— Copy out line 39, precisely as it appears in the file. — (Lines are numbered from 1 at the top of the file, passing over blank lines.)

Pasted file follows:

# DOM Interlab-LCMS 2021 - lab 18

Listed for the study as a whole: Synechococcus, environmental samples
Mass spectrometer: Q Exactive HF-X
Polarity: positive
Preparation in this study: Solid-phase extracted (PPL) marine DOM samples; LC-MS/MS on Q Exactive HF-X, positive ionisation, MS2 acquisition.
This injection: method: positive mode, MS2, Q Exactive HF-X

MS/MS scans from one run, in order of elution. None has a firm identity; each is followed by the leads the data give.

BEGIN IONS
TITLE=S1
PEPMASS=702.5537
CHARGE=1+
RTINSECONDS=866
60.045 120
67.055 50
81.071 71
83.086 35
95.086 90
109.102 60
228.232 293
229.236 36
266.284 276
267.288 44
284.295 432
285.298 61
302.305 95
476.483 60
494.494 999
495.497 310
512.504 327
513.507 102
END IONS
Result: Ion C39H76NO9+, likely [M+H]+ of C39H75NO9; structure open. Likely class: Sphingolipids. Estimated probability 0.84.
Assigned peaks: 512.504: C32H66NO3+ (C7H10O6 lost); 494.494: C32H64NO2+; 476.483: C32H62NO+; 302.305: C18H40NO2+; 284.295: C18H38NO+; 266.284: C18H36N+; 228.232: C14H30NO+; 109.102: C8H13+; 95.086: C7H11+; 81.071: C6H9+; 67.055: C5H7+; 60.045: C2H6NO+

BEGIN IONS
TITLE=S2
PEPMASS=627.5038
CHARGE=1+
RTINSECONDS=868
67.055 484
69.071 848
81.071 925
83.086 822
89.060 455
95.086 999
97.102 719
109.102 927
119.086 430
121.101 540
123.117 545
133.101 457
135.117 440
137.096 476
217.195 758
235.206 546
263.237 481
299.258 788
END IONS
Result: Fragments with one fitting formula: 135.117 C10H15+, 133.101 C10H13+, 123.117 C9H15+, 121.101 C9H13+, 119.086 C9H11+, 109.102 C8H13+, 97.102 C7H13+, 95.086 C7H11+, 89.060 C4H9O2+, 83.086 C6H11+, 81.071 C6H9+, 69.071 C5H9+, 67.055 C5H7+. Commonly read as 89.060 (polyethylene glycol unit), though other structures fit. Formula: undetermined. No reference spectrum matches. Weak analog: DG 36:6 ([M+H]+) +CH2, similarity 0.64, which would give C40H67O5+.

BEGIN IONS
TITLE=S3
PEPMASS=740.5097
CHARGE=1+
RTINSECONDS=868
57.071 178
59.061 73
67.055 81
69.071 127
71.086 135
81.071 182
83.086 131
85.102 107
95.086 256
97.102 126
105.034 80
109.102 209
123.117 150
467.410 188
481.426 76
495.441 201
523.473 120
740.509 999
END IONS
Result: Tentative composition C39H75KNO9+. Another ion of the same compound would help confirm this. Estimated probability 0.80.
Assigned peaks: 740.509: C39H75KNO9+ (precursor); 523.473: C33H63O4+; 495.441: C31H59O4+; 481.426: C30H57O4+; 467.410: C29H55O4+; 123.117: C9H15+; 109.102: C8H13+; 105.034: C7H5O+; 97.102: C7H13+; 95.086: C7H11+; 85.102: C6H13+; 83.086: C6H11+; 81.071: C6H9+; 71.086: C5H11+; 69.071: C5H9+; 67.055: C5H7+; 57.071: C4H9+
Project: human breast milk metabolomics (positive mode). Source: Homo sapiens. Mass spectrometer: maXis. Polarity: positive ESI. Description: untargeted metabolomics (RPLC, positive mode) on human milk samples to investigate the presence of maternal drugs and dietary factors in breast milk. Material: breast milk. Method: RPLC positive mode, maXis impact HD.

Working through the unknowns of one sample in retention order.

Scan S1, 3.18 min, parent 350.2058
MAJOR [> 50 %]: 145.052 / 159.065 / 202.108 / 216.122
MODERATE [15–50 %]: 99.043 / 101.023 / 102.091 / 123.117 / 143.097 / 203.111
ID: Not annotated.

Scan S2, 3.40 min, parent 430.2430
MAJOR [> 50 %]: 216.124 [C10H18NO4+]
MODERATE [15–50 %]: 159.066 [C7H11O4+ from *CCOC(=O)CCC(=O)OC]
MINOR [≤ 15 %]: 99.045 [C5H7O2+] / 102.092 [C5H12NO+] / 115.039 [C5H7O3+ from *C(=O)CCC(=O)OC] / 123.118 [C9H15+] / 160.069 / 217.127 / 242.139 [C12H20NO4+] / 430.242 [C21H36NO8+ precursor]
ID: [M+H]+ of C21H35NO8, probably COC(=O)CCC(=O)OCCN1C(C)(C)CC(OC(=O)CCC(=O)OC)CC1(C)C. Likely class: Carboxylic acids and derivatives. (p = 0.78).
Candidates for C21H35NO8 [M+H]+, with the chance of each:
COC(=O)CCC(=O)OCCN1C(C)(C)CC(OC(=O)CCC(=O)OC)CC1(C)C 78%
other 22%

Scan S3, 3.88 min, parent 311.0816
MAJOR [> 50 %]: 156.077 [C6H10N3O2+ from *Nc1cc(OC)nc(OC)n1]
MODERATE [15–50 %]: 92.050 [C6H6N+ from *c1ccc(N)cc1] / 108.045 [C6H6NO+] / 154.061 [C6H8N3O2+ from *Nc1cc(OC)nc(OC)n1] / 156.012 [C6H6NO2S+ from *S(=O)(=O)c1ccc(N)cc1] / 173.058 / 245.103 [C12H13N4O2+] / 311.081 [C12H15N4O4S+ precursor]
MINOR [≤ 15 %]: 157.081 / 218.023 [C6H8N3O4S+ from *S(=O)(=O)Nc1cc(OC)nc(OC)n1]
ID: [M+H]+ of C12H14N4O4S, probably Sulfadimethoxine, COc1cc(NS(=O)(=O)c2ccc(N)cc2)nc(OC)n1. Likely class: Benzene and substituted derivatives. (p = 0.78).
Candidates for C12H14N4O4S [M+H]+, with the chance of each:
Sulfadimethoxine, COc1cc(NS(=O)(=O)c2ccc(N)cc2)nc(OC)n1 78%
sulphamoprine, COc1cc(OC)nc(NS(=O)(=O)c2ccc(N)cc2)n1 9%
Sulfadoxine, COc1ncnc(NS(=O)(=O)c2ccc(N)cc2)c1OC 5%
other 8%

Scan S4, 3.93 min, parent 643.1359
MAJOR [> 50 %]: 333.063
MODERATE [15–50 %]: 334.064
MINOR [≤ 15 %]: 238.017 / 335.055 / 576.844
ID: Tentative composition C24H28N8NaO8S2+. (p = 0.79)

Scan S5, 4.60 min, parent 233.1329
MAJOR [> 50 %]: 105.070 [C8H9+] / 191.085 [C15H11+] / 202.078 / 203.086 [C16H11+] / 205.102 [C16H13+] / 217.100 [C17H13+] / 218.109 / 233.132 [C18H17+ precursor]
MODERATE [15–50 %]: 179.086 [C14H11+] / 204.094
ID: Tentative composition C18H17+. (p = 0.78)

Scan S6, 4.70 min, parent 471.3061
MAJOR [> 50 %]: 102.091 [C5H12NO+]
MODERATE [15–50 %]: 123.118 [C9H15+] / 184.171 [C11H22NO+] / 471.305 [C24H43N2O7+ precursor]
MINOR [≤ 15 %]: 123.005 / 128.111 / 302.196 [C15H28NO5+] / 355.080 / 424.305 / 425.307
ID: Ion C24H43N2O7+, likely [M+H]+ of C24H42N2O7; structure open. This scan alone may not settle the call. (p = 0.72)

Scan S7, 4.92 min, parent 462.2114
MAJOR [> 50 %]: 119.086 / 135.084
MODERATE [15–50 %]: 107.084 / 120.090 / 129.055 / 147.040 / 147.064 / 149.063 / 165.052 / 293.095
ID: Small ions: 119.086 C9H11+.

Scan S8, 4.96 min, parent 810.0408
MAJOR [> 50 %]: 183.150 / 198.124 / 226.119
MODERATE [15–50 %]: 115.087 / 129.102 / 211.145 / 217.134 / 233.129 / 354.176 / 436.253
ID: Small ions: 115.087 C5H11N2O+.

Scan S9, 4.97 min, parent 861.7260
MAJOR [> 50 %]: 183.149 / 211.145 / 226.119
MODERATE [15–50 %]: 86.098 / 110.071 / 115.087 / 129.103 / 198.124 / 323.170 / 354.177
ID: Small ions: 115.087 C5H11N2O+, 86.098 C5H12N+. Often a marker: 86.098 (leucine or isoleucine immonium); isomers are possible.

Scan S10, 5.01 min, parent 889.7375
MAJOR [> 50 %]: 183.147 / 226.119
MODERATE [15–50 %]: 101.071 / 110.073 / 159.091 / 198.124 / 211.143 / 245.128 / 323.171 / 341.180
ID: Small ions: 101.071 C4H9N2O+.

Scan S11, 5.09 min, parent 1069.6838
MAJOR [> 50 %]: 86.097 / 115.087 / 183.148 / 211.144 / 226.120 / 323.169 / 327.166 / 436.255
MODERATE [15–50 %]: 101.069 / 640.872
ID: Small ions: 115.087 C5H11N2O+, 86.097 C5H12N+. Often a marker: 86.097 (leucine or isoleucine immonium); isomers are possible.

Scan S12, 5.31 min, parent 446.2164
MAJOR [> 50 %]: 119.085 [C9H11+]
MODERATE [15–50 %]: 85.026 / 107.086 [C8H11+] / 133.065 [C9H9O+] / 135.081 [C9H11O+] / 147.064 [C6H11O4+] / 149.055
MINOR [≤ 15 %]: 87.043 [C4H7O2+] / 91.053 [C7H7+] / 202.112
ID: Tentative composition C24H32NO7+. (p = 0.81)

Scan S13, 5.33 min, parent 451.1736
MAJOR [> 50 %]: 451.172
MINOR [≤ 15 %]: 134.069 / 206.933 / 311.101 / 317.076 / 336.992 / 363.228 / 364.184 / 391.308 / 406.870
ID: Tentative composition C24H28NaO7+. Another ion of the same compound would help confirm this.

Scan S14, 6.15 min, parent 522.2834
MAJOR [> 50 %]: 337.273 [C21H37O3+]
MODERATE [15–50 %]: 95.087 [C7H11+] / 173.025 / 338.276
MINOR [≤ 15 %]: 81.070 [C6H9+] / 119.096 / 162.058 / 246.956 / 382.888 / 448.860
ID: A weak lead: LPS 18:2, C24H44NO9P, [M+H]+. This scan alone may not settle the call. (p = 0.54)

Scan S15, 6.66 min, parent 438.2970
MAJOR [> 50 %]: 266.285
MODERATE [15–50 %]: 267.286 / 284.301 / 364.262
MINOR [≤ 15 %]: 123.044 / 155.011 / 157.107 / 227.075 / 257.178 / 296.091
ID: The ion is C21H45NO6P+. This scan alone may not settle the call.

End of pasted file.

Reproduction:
67.055 484